British Columbia

'We all like shiny objects': But Metro Van politicians want TransLink upgrades before a train to Seattle

A recently released report from the Washington state Department of Transportation estimated a high-speed line, with speeds of up to 354 kilometres an hour, would cost between $24 and $42 billion US but did not break down potential cost-sharing possibilities between the various levels of government. 

There are several proposed upgrades and new projects that require billions in funding from other governments

TransLink has billions of dollars in planned new transit projects that funding from other levels of government. (Cascadia High Speed Rail/TransLink)

A high-speed train connecting Vancouver to Seattle and Portland is a nice idea — but a secondary priority. 

That was the message from the leaders of Metro Vancouver's Mayors' Council on Tuesday, a day after an extensive business case for the project was released by the Washington state Department of Transportation. 

"I think it's an interesting concept," said Mayors' Council chair and New Wesminster Mayor Jonathan Coté.

"But you know, I think for the short to medium term, we've got a lot of transportation issues right here in Metro Vancouver and we need to keep our eye on the ball in that. We need those investments, and those really need to be, in my opinion, a higher priority at this point in time."

Vice-chair and Langley Township Mayor Jack Froese echoed Coté's comments. 

"We all like shiny objects. And I think it's a great idea," he said. "The regional goals should not be dissuaded by this. It's too important to keep our people moving within the Lower Mainland and Fraser Valley."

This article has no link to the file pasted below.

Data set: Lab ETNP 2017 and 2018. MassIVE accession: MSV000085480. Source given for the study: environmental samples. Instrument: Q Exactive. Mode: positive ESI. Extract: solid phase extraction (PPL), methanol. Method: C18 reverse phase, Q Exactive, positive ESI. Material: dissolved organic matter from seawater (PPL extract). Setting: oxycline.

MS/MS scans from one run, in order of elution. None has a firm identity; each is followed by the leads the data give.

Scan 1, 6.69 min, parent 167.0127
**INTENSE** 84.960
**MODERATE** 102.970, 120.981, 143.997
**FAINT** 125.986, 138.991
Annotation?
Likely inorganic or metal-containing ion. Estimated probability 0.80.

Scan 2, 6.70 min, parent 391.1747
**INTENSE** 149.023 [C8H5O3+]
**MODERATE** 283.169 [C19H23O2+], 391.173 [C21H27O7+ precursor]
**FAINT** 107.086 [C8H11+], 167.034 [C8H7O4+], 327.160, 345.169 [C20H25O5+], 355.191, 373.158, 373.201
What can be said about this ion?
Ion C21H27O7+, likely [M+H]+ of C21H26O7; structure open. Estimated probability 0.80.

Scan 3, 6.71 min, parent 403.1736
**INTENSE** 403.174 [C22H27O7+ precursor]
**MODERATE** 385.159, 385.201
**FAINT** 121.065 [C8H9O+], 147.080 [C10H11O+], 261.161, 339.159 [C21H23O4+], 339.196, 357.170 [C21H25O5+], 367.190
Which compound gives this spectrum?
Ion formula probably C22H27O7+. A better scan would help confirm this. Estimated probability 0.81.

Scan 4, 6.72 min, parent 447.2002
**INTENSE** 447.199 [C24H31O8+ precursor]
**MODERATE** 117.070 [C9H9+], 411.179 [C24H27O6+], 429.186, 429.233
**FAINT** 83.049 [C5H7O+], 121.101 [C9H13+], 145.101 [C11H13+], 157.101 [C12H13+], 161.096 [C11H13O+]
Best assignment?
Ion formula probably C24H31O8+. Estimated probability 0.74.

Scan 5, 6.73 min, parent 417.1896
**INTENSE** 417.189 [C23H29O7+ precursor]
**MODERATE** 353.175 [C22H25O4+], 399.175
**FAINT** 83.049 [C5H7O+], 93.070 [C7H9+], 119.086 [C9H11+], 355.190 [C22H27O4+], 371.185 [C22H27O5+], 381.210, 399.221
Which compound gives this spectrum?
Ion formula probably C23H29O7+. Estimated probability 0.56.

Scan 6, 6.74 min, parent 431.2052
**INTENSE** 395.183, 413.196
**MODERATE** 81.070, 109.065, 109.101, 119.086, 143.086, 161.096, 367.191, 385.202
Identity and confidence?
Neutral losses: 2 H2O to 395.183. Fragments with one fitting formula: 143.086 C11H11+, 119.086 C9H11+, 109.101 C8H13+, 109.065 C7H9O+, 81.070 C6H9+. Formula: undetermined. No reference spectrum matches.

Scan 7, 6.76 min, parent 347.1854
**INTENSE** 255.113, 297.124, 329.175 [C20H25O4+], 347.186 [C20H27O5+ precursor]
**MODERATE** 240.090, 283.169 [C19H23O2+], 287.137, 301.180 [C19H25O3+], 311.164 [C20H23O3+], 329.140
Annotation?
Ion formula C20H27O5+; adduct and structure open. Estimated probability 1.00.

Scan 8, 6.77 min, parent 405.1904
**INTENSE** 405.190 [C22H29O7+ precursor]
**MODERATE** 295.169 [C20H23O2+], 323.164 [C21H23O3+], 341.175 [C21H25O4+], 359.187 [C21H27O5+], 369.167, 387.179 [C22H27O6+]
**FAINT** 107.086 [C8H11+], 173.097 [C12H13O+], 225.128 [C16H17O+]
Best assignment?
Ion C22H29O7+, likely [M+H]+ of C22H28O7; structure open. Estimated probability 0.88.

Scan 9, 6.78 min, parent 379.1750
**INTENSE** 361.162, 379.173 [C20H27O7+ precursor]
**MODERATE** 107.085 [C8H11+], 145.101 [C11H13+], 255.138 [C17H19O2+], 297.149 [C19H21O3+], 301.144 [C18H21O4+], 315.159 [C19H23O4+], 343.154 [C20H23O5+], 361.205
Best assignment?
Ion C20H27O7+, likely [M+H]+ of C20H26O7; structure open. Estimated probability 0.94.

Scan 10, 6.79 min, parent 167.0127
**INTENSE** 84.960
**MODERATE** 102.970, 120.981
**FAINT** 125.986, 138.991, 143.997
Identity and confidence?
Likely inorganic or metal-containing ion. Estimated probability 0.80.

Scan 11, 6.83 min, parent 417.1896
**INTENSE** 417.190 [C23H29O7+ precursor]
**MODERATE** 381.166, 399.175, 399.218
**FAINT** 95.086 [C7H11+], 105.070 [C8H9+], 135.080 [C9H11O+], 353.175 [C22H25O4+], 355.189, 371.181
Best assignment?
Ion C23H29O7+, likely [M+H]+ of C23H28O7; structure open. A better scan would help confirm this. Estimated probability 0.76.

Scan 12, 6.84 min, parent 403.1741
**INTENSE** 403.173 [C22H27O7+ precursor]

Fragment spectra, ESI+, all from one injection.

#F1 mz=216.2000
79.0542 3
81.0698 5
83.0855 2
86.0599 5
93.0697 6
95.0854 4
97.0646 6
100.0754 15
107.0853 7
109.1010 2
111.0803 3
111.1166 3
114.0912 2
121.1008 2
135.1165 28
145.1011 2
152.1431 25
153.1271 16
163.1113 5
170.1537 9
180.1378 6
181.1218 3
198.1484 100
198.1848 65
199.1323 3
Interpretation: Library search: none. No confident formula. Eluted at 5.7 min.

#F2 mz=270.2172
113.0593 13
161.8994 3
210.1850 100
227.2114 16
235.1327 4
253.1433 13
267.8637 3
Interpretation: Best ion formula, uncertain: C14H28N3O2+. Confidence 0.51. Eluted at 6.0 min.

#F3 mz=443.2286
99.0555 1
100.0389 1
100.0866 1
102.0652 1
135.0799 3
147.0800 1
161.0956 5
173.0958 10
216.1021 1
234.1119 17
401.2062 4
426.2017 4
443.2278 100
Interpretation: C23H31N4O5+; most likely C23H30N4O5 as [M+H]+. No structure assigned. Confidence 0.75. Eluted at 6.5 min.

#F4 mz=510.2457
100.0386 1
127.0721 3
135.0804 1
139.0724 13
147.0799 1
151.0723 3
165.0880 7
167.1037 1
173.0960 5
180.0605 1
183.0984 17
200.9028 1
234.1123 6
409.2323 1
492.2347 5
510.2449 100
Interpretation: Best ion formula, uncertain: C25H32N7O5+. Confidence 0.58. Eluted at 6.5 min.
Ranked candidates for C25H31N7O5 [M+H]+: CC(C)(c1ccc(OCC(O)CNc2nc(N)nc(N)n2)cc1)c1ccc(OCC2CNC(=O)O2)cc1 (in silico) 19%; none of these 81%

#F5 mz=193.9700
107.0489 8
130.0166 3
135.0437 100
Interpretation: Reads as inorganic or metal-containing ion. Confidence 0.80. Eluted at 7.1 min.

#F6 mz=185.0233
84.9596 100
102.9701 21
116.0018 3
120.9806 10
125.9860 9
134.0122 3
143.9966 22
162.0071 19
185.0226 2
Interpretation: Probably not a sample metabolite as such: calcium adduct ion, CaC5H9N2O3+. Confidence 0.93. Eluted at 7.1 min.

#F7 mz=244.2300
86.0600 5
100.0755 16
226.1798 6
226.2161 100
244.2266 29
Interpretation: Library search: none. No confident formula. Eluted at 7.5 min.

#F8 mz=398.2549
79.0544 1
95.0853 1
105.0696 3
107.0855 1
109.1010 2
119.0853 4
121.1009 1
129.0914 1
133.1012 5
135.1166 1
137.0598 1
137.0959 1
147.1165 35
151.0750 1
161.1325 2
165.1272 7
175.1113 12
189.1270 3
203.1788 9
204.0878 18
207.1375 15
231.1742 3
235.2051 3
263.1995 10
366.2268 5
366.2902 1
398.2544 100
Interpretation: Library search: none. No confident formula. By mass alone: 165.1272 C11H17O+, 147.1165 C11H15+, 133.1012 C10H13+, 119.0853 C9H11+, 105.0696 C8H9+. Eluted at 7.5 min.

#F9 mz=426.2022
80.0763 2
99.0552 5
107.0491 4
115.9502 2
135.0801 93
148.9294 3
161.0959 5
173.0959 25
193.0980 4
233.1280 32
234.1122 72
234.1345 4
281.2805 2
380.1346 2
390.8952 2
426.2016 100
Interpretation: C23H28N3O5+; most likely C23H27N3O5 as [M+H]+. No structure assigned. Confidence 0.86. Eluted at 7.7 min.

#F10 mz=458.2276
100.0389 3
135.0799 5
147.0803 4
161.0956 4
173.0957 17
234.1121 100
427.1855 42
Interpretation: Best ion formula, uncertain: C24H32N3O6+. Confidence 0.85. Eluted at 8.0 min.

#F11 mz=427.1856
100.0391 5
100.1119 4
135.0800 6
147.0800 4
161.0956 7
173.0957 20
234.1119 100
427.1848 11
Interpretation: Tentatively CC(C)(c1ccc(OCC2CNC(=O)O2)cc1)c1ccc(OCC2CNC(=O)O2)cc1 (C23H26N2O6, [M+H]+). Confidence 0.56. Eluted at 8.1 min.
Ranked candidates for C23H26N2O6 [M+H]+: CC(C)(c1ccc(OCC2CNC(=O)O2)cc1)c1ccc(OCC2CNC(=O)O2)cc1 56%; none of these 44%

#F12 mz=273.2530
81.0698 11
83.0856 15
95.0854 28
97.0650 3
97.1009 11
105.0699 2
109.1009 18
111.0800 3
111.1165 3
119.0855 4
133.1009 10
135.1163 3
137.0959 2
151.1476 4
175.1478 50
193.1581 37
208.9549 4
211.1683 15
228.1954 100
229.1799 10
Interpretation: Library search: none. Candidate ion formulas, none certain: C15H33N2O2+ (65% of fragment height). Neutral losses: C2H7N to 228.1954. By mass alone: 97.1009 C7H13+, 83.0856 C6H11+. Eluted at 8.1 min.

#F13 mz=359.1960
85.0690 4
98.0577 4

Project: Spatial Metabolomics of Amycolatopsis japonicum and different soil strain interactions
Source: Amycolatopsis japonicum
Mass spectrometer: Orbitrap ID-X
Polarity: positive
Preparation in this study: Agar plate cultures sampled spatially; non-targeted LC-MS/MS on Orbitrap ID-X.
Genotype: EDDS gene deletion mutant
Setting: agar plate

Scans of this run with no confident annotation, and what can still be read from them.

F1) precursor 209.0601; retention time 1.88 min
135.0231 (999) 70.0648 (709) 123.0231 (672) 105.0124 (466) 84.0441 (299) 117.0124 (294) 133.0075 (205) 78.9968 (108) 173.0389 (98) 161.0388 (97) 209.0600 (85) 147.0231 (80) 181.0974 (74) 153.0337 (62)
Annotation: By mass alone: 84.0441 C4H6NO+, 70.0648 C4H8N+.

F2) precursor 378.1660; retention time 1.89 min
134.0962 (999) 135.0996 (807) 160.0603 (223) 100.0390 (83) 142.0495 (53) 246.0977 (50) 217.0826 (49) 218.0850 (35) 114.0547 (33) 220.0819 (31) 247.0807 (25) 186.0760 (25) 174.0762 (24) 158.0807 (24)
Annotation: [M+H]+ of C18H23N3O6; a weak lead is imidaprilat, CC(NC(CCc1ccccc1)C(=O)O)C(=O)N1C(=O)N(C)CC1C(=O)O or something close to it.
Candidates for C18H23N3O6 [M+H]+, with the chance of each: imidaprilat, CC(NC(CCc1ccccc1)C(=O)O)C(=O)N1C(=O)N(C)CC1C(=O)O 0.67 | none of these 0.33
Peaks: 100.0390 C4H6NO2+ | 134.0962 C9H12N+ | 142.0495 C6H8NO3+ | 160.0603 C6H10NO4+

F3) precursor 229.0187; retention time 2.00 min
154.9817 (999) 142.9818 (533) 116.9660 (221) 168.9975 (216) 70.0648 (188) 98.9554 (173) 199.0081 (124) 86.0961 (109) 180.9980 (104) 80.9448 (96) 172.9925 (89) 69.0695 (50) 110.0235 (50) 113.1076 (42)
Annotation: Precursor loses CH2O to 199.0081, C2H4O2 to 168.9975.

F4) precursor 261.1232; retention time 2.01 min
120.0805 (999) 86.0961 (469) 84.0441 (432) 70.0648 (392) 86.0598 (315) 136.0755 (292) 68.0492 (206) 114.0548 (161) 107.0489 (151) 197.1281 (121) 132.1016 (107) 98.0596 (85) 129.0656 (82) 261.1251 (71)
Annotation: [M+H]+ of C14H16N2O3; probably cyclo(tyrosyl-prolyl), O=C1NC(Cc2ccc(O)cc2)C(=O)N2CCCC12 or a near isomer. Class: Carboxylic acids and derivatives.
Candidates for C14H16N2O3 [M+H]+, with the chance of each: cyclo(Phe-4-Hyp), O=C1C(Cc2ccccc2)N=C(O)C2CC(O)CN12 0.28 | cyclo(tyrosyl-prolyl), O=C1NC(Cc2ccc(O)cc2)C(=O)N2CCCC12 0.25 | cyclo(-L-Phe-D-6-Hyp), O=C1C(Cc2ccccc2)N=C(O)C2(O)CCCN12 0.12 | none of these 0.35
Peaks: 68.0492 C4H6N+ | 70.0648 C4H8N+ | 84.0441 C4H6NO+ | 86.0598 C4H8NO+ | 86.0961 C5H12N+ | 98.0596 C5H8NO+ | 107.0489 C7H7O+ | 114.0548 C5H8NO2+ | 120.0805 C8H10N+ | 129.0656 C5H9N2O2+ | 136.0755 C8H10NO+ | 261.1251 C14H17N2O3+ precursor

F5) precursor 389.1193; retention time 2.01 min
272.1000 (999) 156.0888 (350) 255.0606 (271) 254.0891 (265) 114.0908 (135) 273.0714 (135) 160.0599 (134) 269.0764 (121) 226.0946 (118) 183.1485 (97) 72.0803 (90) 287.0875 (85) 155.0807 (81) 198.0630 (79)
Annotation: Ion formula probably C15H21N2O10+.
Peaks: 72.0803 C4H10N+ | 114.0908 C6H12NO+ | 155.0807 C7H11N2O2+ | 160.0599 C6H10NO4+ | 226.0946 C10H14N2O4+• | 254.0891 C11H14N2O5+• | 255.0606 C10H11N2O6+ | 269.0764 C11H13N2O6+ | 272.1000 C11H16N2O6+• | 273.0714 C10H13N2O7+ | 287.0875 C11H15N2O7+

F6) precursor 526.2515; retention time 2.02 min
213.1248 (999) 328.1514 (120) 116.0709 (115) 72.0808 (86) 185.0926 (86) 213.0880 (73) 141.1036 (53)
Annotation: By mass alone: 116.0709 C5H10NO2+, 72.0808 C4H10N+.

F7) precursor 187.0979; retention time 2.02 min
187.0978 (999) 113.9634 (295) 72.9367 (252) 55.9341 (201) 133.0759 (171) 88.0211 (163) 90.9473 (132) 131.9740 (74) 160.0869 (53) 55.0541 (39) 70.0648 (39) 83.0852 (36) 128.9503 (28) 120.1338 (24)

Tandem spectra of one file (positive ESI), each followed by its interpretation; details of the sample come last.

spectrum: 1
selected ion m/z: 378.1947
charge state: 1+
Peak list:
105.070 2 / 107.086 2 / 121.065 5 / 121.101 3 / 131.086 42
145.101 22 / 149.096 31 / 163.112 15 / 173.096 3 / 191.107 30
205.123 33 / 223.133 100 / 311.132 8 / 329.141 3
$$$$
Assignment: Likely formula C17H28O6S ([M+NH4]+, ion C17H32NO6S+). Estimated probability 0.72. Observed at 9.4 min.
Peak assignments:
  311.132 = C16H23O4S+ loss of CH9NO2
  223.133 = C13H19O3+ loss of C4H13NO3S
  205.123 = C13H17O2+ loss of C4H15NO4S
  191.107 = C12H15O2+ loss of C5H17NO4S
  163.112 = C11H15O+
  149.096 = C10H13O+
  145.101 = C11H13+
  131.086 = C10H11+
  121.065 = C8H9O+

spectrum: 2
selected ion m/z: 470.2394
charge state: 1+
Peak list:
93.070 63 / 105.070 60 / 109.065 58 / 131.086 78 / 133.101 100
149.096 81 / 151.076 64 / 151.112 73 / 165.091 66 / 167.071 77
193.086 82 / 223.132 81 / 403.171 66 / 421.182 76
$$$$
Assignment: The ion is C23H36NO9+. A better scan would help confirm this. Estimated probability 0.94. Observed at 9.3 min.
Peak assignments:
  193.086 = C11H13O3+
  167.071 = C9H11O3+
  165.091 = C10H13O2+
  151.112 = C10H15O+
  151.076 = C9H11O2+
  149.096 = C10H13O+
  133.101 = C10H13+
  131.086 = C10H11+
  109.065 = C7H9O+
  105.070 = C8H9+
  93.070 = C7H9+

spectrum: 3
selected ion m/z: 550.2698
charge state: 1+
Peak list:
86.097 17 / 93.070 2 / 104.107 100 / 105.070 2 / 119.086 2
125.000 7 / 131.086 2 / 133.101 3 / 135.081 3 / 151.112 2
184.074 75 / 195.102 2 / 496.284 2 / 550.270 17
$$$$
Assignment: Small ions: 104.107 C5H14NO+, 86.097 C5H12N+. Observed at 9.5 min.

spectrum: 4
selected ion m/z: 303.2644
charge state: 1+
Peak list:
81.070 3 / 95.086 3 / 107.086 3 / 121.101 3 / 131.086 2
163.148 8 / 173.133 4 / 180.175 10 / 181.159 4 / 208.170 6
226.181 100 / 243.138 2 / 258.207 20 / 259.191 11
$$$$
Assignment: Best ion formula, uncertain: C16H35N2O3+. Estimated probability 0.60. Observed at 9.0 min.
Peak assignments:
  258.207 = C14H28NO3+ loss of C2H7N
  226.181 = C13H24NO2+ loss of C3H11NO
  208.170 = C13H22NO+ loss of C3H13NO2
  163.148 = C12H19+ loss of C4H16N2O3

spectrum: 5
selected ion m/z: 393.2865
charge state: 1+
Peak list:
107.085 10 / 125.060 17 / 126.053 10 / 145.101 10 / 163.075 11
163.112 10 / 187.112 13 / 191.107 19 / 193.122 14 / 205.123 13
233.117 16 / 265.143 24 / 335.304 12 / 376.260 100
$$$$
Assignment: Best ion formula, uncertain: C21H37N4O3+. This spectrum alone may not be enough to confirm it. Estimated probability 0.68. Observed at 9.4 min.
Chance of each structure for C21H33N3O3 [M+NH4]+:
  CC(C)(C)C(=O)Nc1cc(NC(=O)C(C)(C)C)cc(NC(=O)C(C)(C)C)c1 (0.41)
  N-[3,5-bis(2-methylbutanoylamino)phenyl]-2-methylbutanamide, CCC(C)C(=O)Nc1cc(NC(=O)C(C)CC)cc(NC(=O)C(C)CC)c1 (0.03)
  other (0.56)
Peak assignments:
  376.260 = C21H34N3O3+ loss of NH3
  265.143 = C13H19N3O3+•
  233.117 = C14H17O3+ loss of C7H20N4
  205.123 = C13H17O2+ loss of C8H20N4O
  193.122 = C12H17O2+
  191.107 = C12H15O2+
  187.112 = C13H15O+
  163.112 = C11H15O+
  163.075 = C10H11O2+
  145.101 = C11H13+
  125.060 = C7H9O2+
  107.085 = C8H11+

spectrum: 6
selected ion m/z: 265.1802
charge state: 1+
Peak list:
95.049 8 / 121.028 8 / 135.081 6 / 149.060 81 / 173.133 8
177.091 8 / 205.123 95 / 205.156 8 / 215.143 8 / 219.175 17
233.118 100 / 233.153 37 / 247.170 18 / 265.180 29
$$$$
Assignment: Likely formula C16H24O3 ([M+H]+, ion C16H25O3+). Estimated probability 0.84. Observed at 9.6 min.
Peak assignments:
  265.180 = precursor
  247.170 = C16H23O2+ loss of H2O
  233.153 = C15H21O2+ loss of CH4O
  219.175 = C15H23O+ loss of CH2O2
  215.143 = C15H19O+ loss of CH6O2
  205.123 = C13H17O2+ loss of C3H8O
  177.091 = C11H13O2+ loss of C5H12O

The business case outlines a variety of scenarios where stations and hubs could be placed along the route.

Plenty of projects in the queue 

The report estimated a high-speed line, with speeds of up to 354 kilometres an hour, would cost between $24 and $42 billion US but did not break down potential cost-sharing possibilities between the various levels of government. 

But TransLink — which is overseen by Metro Vancouver municipalities — is in different stages of planning for a variety of new projects that require billions of dollars in funding from higher levels of government, including:

In addition, it's yet to be determined if a planned SkyTrain extension from Surrey to Langley City can be completed without additional government funding, and the B.C. government recently announced a feasibility study into the creation of a rapid transit link between the North Shore and Vancouver

"I would be really concerned if a high speed train to Seattle took priority over the pent-up demand for quality rapid transit in Metro Vancouver," said Nathan Pachal, a Langley City councillor.  

"If the cost of building high speed rail between Vancouver and Seattle is way more expensive than building out SkyTrain everywhere in Metro Vancouver ... where's the best use? Do we build out our system here at Metro Vancouver first? Or do we build a high speed very fast train to Seattle that only a small fraction of people would use?"

TransLink Mayors' Council chair Jonathan Coté argues the first transportation priority for Metro Vancouver should be the unfunded projects in the council's 10-year plan. (Enzo Zanatta/CBC)

2034 best-case scenario 

The local mayor who showed the most enthusiasm for the plan was Vancouver's Kennedy Stewart, who tweeted his support to the mayors of Seattle and Portland, adding "let's make this happen!"

However, a spokesperson for Stewart said on Tuesday that "our transportation priority is the Broadway subway all the way to UBC, but if the federal and provincial governments and the governments in the U.S. want to get together and start to push that forward, he'll be at the table."

When that day might come is still unclear. The report assumes design, engineering and construction would take place between 2027 and 2034 but is contingent on a funding model created in the interim. 

"We're excited to see tangible evidence that the benefits are there. Now, we've got to raise the capital to build it and that's significant as well," said B.C. Premier John Horgan, whose government has provided $600,000 for studies to date. 

"[But] when communities come together and focus on improving the quality of life for people, anything's possible." 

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